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Uncertainty in serious illness: A national interdisciplinary consensus exercise to identify clinical research priorities.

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Barclay, Stephen 
Spathis, Anna 
Hopkins, Sarah A 
Bowers, Ben 


BACKGROUND: Serious illness is characterised by uncertainty, particularly in older age groups. Uncertainty may be experienced by patients, family carers, and health professionals about a broad variety of issues. There are many evidence gaps regarding the experience and management of uncertainty. AIM: We aimed to identify priority research areas concerning uncertainty in serious illness, to ensure that future research better meets the needs of those affected by uncertainty and reduce research inefficiencies. METHODS: Rapid prioritisation workshop comprising five focus groups to identify research areas, followed by a ranking exercise to prioritise them. Participants were healthcare professionals caring for those with serious illnesses including geriatrics, palliative care, intensive care; researchers; patient/carer representatives, and policymakers. Descriptive analysis of ranking data and qualitative framework analysis of focus group transcripts was undertaken. RESULTS: Thirty-four participants took part; 67% female, mean age 47 (range 33-67). The highest priority was communication of uncertainty, ranked first by 15 participants (overall ranking score 1.59/3). Subsequent priorities were: 2) How to cope with uncertainty; 3) healthcare professional education/training; 4) Optimising clinical approaches to uncertainty; and 5) exploring in-depth experiences of uncertainty. Research questions regarding optimal management of uncertainty were given higher priority than questions about experiences of uncertainty and its impact. CONCLUSIONS: These co-produced, clinically-focused research priorities map out key evidence gaps concerning uncertainty in serious illness. Managing uncertainty is the most pressing issue, and researchers should prioritise how to optimally manage uncertainty in order to reduce distress, unlock decision paralysis and improve illness and care experience.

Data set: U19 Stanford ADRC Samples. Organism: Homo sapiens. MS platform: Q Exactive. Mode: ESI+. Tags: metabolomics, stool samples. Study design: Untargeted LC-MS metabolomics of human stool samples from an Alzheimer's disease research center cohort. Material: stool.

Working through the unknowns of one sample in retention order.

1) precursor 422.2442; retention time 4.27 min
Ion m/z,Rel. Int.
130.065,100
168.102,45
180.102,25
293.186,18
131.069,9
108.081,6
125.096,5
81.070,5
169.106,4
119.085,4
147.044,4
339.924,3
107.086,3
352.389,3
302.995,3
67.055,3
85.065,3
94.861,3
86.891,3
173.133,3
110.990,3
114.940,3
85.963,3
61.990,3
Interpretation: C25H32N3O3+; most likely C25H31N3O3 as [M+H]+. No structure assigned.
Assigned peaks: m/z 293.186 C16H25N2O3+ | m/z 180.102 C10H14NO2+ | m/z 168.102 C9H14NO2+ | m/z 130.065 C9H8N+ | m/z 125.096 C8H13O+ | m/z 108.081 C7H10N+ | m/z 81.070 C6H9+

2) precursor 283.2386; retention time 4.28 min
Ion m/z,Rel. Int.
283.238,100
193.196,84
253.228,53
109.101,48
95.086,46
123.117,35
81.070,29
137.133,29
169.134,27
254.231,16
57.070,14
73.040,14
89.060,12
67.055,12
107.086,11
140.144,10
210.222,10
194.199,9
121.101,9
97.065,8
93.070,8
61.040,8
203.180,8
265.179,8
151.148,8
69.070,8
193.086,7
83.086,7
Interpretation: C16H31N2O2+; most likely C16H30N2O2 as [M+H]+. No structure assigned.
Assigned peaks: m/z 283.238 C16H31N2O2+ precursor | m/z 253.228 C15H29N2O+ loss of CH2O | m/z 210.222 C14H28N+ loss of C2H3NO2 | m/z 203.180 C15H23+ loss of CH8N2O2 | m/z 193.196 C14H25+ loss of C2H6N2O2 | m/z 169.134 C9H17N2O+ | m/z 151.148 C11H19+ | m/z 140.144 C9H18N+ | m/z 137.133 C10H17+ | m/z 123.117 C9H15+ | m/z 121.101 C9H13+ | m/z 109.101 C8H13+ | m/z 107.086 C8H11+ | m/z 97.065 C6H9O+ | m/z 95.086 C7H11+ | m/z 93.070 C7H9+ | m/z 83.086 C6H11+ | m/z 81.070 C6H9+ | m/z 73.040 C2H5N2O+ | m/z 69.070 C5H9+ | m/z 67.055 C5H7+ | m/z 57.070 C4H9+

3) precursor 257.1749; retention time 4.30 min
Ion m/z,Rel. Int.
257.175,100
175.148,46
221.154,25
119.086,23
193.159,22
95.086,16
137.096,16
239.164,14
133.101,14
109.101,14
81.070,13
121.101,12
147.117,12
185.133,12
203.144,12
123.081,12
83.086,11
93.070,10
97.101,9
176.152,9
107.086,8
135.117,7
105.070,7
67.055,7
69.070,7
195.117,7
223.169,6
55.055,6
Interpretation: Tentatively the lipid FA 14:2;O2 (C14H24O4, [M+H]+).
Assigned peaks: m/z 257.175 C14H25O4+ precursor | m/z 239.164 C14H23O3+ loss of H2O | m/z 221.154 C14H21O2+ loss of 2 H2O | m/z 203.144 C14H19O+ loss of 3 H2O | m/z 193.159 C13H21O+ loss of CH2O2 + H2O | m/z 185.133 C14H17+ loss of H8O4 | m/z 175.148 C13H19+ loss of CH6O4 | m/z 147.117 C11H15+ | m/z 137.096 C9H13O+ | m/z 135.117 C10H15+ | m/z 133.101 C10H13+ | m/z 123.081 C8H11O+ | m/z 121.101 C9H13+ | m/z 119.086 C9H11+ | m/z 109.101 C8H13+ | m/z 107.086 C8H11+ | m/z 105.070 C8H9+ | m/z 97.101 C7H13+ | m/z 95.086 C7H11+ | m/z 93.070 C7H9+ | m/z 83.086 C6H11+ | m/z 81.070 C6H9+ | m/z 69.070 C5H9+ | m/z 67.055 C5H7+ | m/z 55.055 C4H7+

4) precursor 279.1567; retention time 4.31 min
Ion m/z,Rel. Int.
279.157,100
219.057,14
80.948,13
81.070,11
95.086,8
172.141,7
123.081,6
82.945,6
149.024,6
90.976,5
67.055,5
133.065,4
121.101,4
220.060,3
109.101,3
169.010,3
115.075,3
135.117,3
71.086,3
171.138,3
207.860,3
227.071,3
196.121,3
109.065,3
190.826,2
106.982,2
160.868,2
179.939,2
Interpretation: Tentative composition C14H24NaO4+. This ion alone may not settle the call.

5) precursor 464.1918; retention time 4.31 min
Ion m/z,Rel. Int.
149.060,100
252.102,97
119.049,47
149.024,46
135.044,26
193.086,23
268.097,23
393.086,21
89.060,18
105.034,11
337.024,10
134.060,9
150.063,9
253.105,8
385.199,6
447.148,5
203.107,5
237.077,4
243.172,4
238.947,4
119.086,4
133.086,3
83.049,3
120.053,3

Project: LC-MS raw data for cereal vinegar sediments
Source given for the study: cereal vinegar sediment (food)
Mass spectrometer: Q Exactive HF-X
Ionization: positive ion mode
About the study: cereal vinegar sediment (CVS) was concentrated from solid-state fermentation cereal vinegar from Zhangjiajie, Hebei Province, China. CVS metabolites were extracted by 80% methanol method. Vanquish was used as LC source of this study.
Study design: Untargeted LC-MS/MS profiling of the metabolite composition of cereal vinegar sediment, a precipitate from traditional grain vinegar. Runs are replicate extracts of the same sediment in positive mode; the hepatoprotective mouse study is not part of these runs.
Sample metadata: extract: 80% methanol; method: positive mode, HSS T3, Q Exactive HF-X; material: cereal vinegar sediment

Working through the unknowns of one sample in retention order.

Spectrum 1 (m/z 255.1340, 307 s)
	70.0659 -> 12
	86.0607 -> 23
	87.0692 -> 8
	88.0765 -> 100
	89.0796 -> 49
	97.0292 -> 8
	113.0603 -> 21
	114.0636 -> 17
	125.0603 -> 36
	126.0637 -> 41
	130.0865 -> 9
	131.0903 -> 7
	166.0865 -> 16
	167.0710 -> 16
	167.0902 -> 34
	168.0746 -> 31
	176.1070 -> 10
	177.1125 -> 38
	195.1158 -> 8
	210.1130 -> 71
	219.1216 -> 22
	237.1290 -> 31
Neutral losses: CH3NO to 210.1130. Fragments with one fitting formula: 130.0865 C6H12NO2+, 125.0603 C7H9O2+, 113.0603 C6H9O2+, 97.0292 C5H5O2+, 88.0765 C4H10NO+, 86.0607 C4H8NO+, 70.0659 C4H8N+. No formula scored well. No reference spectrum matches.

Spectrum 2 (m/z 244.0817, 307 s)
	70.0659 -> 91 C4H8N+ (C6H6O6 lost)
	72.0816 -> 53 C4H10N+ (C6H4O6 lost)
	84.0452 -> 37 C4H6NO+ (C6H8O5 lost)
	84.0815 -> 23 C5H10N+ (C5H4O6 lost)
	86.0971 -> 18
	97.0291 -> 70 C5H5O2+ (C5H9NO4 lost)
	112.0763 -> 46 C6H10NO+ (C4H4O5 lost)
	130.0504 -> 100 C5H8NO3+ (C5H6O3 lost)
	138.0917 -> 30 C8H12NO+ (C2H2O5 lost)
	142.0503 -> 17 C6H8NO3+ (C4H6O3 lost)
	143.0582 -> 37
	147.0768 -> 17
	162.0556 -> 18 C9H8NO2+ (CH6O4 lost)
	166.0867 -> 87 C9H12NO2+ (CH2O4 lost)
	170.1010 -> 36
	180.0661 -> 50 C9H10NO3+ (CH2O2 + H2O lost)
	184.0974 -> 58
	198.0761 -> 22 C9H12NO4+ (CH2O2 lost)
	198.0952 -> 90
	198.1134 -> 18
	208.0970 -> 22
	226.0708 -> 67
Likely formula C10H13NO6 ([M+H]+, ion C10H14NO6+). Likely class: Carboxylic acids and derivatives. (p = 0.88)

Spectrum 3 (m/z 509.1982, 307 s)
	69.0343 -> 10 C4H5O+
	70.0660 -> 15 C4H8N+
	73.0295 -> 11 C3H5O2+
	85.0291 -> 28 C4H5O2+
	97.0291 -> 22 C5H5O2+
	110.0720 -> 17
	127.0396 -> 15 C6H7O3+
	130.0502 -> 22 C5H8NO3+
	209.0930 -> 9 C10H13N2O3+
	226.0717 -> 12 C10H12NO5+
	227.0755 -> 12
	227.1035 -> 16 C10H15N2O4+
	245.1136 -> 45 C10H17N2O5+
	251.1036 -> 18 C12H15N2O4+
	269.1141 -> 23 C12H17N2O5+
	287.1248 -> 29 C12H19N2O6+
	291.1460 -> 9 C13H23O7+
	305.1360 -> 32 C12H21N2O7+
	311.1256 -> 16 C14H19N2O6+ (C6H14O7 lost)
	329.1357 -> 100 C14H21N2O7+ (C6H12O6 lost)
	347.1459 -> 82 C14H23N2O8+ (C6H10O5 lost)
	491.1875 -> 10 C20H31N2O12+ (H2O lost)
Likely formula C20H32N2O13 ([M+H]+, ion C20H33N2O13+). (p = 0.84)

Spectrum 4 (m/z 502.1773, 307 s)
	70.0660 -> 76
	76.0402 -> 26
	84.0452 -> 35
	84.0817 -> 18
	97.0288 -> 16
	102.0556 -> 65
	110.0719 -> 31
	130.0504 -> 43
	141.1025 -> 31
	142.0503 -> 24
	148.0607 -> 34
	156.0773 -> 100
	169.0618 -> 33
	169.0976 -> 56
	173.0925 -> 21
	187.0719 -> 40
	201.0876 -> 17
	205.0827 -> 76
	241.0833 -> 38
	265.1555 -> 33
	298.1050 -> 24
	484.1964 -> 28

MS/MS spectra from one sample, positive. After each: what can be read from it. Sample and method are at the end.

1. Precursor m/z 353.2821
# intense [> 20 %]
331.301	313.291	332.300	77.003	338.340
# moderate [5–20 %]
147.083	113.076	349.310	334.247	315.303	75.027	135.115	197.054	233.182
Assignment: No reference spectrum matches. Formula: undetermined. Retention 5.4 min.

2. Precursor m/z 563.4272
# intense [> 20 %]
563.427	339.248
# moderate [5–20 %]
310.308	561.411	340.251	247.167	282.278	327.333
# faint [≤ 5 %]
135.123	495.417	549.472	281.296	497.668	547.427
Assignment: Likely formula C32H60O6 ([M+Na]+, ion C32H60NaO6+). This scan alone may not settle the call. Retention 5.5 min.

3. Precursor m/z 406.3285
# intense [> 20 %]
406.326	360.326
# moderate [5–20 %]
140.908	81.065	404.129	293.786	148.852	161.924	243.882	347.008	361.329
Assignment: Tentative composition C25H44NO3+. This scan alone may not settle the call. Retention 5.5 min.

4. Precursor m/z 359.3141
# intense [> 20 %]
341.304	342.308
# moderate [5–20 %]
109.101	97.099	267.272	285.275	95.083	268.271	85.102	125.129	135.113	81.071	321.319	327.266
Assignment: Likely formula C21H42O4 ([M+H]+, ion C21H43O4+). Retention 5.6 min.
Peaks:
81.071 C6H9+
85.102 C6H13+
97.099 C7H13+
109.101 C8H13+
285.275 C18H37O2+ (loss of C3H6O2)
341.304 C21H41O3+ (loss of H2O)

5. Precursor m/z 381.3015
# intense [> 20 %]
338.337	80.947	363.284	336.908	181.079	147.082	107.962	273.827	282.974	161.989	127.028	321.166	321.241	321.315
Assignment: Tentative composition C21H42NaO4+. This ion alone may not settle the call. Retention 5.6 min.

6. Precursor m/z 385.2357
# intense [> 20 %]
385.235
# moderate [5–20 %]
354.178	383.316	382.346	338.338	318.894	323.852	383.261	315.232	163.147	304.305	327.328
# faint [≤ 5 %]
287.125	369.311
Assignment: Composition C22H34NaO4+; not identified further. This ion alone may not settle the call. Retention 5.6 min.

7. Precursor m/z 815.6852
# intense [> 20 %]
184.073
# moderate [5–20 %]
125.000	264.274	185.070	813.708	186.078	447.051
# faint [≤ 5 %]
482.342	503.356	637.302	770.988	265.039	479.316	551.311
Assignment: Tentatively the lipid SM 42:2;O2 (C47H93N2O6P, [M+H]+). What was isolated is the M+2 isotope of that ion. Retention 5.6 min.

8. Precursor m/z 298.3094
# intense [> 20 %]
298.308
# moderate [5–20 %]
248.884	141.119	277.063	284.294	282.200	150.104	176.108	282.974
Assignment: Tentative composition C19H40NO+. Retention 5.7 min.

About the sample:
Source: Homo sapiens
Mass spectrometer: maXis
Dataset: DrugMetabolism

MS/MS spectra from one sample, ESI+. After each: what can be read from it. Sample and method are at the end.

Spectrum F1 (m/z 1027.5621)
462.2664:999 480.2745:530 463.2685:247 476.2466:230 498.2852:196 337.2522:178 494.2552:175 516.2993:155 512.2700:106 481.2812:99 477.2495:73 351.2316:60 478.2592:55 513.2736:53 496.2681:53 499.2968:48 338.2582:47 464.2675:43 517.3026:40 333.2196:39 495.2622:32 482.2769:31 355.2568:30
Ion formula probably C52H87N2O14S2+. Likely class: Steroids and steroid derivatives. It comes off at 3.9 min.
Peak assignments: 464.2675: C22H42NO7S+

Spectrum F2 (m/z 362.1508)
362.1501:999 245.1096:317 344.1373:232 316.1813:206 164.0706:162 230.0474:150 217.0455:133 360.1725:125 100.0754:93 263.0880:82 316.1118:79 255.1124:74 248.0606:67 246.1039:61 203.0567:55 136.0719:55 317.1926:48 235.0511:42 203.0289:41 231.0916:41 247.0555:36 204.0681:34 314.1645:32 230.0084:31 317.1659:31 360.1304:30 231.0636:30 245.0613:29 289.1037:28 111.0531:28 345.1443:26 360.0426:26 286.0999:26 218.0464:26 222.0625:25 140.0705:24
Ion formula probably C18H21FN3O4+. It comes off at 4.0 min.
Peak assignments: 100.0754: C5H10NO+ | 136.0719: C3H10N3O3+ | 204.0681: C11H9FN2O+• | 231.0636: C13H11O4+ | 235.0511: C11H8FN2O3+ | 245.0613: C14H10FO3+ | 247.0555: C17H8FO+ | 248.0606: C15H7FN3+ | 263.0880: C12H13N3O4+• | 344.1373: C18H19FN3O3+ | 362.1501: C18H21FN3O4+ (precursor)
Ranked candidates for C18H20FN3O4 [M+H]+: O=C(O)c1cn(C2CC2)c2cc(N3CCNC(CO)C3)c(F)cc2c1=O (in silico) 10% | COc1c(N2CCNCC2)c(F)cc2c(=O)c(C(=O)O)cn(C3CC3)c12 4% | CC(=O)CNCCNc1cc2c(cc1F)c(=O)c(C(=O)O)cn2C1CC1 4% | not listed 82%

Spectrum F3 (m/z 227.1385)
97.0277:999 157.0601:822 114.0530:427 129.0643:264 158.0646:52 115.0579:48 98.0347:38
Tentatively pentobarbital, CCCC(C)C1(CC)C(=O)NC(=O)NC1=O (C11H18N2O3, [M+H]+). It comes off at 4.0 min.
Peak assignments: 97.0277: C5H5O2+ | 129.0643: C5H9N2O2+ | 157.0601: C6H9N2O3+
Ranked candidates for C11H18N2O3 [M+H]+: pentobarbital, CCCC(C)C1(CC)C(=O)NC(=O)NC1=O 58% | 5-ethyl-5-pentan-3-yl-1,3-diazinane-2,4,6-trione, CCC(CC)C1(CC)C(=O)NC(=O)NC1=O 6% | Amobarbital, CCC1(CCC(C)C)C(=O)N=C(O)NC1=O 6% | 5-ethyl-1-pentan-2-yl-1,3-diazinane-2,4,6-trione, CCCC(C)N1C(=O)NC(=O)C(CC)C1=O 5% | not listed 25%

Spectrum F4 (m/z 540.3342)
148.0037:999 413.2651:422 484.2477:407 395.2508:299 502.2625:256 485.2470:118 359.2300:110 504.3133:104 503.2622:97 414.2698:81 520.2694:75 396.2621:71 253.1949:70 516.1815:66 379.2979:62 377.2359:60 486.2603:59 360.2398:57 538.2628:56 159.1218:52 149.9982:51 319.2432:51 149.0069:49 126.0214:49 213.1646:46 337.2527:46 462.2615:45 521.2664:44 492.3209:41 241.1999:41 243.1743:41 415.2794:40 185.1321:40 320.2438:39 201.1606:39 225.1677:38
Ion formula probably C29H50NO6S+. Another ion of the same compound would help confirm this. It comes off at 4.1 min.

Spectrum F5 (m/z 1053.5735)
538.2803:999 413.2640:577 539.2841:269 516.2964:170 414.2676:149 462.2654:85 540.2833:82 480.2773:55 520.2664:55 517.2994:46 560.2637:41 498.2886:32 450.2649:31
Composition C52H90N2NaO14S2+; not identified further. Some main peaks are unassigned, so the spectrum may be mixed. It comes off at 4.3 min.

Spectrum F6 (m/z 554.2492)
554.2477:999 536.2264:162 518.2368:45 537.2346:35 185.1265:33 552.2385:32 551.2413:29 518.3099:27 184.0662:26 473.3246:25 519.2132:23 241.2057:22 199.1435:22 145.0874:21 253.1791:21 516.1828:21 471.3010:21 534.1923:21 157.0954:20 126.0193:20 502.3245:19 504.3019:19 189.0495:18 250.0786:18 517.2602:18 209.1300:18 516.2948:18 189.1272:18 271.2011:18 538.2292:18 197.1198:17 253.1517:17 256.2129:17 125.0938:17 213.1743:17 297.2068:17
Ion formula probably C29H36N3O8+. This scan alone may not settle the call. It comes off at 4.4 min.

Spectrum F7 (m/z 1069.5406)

Humans, Female, Aged, Middle Aged, Male, Consensus, Uncertainty, Research, Research Personnel, Communication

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PLoS One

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Public Library of Science (PLoS)
This study is supported by the National Institute for Health and Care Research (NIHR) Applied Research Collaboration East of England (NIHR ARC EoE) at Cambridgeshire and Peterborough NHS Foundation Trust. The views expressed are those of the author(s) and not necessarily those of the NIHR or the Department of Health and Social Care. The funder played no role in the design or conduct of this research